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See the Most Captivating Infographics of the Last Century

Selections from 128 years of “National Geographic” magazine’s best charts, maps and diagrams.

The first issue of National Geographic magazine, published in October 1888, was vastly different to the magazine we know today. It contained no photographs or illustrations. The cover was brown, with just the title and symbol of the National Geographic Society.

The following year, the magazine published a four-color foldout map, the first step towards the all-color charts and diagrams that have since become synonymous with National Geographic. “We’re in the business of using art to explain,”  Kaitlin Yarnall, Deputy Creative Director, explains in the introduction to National Geographic Infographics.

Since then, National Geographic has become renowned for the infographics it uses to break down complex information. The new book, published by Taschen, brings together the best infographics from the magazine’s 128-year history.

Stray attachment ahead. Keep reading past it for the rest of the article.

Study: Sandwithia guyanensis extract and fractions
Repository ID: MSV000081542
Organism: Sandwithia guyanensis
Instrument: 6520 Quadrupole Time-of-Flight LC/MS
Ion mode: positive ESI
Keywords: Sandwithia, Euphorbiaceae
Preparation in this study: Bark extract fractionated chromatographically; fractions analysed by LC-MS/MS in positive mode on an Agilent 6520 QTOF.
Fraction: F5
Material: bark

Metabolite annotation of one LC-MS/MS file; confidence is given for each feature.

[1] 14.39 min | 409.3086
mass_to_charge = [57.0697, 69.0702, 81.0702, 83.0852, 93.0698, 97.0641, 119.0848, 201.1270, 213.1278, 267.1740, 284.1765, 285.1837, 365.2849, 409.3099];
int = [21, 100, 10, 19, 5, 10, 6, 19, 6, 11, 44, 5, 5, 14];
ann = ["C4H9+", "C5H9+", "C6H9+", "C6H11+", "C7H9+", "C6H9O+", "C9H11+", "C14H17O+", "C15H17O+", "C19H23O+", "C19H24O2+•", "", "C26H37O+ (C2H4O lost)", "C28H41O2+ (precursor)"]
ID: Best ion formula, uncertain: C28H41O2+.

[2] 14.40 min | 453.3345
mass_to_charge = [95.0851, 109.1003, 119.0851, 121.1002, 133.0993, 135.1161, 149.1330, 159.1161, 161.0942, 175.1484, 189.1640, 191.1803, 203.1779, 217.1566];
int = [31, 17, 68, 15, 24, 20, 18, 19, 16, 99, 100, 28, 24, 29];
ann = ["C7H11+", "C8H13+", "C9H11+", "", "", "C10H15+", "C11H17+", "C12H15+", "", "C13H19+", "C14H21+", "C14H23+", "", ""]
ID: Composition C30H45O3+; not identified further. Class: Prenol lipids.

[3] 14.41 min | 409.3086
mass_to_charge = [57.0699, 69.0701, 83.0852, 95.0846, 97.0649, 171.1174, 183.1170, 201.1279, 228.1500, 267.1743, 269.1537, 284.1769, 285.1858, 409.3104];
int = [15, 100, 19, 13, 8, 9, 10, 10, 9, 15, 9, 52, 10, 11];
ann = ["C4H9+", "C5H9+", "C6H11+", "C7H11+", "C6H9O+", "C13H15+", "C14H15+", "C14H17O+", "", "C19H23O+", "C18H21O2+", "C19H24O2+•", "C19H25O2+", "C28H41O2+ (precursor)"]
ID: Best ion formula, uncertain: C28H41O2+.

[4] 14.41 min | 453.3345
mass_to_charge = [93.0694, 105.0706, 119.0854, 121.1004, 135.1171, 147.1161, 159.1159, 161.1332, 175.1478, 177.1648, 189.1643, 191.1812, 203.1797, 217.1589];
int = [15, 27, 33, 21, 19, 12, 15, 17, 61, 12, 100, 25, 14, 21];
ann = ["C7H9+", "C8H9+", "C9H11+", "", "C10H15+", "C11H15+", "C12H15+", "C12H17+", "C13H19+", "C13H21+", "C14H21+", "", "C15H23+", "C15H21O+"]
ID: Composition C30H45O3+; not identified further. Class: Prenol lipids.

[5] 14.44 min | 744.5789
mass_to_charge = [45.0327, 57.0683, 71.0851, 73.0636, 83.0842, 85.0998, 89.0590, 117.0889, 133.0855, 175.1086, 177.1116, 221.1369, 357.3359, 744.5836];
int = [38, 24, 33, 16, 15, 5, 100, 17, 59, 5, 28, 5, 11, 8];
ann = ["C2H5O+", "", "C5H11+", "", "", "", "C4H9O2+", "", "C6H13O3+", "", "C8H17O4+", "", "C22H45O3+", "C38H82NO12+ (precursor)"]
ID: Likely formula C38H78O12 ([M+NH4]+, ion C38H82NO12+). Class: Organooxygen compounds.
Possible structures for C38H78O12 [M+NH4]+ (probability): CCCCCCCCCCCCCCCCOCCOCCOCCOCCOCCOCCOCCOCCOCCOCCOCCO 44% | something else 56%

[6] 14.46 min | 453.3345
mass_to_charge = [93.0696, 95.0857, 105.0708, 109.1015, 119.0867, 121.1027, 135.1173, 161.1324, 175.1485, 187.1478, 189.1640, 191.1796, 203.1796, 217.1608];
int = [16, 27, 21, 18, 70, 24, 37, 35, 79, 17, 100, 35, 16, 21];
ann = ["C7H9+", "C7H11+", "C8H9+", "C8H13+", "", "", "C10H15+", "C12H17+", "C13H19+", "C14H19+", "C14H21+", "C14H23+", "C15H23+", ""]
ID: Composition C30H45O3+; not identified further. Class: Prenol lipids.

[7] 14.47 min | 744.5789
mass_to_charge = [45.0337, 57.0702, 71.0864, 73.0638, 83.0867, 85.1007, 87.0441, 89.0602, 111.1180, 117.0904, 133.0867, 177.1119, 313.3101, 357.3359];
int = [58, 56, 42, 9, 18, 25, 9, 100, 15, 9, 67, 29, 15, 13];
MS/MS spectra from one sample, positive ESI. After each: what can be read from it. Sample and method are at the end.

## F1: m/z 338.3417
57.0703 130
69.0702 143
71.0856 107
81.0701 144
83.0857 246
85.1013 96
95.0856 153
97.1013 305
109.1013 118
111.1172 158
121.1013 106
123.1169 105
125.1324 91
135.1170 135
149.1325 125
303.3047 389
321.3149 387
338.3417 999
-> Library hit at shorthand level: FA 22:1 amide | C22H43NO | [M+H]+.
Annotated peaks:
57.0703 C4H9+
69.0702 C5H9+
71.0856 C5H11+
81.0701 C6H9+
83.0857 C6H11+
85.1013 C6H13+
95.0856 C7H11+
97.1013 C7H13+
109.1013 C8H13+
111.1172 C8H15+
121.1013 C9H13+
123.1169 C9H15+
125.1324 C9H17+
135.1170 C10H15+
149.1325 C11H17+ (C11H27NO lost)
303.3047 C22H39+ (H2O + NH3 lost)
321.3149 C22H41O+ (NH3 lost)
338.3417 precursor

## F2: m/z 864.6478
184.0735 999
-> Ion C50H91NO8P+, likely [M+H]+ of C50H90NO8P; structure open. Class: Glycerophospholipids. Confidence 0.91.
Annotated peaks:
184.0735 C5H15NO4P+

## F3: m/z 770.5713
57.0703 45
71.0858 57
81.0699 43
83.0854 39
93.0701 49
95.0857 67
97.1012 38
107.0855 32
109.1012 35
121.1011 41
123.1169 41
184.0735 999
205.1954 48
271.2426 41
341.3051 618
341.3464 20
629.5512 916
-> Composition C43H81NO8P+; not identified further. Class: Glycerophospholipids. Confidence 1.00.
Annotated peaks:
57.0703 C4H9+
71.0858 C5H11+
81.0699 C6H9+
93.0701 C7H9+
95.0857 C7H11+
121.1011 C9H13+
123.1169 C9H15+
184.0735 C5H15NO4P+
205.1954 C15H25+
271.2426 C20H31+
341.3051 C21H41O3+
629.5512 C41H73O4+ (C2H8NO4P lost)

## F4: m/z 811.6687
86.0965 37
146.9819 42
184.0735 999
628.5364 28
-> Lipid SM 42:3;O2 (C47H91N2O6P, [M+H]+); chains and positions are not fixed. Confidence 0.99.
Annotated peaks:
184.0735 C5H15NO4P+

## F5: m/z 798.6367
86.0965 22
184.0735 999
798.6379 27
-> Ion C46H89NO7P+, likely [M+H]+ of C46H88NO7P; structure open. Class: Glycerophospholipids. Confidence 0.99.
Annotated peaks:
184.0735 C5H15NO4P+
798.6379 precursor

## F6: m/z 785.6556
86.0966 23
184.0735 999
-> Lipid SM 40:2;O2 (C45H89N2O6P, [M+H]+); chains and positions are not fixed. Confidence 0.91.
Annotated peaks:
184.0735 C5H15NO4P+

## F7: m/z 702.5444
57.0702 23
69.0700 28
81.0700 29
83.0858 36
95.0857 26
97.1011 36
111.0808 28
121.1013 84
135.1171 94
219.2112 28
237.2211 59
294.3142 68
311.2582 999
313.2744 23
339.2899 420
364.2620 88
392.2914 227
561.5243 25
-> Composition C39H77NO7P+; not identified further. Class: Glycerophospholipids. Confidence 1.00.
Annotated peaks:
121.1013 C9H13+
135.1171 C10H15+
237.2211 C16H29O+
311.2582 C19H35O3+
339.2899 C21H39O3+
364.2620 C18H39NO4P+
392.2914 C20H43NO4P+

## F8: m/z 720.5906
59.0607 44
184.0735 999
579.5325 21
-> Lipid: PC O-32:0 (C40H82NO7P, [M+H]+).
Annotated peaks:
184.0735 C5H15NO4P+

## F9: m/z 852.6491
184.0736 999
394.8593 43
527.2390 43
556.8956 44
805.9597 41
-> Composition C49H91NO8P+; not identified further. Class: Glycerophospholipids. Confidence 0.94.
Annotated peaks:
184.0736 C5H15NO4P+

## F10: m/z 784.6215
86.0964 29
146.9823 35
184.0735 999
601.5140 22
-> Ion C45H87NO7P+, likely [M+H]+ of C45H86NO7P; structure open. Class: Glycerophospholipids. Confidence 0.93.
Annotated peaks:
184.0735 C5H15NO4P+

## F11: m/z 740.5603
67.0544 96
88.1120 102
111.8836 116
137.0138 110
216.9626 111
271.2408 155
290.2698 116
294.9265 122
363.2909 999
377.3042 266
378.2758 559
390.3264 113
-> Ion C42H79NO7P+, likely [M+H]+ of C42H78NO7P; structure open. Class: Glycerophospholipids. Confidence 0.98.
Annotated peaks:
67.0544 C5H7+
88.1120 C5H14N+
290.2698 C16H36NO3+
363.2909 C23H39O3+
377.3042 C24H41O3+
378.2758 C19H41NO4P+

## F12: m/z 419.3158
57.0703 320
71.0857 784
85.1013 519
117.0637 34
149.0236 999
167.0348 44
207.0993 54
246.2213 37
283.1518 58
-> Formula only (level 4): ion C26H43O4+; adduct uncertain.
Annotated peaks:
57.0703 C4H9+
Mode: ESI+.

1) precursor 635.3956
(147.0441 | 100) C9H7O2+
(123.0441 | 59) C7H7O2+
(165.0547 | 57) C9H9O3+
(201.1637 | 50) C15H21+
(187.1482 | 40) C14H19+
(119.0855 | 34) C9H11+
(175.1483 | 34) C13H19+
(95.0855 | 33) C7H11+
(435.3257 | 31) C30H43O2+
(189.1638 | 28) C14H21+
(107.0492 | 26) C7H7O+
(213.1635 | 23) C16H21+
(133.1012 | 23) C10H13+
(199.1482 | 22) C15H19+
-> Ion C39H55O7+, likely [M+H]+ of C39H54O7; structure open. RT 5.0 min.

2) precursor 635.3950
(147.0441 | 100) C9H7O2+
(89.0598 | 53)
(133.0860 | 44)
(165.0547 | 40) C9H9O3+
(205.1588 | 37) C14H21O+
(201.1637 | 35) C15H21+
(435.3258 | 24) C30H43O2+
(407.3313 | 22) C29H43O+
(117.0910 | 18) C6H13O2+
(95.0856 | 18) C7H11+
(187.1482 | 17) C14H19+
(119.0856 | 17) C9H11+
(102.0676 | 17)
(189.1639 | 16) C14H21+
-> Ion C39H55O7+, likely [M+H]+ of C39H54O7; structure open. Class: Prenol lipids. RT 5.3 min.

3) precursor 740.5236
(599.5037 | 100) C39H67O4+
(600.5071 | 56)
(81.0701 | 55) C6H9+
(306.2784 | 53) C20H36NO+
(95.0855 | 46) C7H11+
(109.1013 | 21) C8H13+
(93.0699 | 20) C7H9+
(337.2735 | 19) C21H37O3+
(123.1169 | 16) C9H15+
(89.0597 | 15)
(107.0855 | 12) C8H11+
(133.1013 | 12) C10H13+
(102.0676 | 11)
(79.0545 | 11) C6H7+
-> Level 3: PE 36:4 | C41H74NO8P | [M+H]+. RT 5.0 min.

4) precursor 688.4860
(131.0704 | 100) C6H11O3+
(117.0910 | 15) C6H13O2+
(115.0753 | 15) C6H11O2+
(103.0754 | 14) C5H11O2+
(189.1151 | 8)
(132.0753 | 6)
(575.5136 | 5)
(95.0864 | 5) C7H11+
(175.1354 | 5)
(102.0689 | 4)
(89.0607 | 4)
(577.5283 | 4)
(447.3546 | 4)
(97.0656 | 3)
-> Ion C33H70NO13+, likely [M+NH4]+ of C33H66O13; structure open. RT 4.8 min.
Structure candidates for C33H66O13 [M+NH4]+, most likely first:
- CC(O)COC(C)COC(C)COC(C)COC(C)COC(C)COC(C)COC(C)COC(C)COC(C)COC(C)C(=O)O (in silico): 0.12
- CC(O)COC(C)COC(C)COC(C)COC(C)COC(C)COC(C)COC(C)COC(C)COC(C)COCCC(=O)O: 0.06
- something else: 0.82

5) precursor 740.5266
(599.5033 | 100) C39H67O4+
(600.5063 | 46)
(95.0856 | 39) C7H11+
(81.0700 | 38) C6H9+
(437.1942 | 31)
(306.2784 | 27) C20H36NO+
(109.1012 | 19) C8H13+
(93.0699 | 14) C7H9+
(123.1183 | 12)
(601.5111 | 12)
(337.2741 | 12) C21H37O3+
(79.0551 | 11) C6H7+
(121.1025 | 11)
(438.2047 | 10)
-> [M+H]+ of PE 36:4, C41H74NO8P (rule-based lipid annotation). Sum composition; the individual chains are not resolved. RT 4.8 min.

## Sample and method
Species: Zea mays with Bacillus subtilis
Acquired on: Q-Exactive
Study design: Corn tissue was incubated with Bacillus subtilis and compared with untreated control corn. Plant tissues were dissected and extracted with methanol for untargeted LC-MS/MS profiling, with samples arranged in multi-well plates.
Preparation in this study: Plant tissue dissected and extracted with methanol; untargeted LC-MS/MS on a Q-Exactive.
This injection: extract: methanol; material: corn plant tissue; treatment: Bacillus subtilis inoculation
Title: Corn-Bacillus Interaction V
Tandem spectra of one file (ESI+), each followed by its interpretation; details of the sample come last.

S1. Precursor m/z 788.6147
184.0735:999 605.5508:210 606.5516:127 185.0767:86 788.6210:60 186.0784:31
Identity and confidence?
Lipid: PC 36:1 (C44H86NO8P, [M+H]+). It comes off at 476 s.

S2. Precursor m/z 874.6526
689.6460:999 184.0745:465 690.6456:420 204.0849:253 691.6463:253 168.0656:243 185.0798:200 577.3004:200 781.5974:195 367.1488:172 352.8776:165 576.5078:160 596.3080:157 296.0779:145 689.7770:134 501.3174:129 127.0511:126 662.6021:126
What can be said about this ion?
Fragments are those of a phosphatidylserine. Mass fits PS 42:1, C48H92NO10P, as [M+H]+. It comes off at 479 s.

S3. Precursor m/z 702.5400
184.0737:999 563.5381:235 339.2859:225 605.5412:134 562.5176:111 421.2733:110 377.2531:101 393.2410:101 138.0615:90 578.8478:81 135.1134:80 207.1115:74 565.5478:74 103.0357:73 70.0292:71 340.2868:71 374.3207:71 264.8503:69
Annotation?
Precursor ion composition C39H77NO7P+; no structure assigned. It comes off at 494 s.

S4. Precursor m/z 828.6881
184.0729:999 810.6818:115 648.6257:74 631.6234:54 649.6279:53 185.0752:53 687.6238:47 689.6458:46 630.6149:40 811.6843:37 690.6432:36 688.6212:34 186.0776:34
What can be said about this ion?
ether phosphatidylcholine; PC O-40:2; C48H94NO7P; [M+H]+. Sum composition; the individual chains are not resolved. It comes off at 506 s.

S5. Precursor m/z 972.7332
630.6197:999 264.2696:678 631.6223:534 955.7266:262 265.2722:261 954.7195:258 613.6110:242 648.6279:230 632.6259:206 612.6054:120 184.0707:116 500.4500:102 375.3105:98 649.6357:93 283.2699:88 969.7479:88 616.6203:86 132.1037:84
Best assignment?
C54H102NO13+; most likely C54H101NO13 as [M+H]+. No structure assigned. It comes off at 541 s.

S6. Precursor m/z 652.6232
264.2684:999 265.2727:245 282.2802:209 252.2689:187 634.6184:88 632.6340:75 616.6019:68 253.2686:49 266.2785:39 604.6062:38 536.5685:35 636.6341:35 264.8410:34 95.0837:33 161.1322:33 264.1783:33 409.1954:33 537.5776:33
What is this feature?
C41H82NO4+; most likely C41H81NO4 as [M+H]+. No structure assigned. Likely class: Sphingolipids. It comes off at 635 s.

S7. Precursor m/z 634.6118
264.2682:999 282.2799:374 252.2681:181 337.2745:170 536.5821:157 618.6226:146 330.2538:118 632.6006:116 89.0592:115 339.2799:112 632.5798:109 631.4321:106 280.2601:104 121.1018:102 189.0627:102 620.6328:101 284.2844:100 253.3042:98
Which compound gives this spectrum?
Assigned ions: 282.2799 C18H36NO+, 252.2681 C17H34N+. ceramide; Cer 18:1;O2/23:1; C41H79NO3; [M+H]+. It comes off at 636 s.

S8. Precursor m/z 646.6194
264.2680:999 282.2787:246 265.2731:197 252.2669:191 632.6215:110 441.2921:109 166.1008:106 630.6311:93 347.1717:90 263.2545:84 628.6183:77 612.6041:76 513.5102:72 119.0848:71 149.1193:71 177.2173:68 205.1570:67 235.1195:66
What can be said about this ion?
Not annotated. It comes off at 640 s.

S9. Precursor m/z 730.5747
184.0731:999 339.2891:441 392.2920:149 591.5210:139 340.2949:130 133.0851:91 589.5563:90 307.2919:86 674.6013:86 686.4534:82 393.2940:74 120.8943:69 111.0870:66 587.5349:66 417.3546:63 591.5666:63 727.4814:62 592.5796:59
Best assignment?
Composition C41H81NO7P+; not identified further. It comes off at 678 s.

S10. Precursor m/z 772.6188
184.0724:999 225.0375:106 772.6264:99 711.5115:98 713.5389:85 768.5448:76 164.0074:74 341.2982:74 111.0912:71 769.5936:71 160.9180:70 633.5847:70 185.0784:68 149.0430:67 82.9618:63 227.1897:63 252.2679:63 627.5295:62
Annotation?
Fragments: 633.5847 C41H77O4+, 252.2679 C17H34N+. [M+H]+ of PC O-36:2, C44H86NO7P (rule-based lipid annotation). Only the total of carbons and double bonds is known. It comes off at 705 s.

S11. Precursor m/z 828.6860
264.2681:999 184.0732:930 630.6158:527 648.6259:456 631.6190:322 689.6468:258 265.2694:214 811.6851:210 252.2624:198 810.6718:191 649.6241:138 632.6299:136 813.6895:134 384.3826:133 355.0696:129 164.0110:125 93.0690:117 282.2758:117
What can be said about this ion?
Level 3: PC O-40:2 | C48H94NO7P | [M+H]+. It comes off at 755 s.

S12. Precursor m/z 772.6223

Falcons and Hawks, December 1920.
Falcons and Hawks, December 1920.
The World of Flowers, May 1968.
The World of Flowers, May 1968.
Sources of Energy, November 1972.
Sources of Energy, November 1972.
Airplanes, January 1981.
Airplanes, January 1981.
Columbia Spacelab 1, September 1983.
Columbia Spacelab 1, September 1983.
Dinosaurs, June 1996.
Dinosaurs, June 1996.
The Secret of Sleep, May 2010.
The Secret of Sleep, May 2010.
Cleopatra’s Alexandria, July 2011.
Cleopatra’s Alexandria, July 2011.
Cancer, October 2011.
Cancer, October 2011.
Skiing Through History, December 2013.
Skiing Through History, December 2013.
China’s Supercaves, July 2014.
China’s Supercaves, July 2014.
How They Hunt, July 2015.
How They Hunt, July 2015.
Amazonia, Vital and Fragile, November 2015.
Amazonia, Vital and Fragile, November 2015.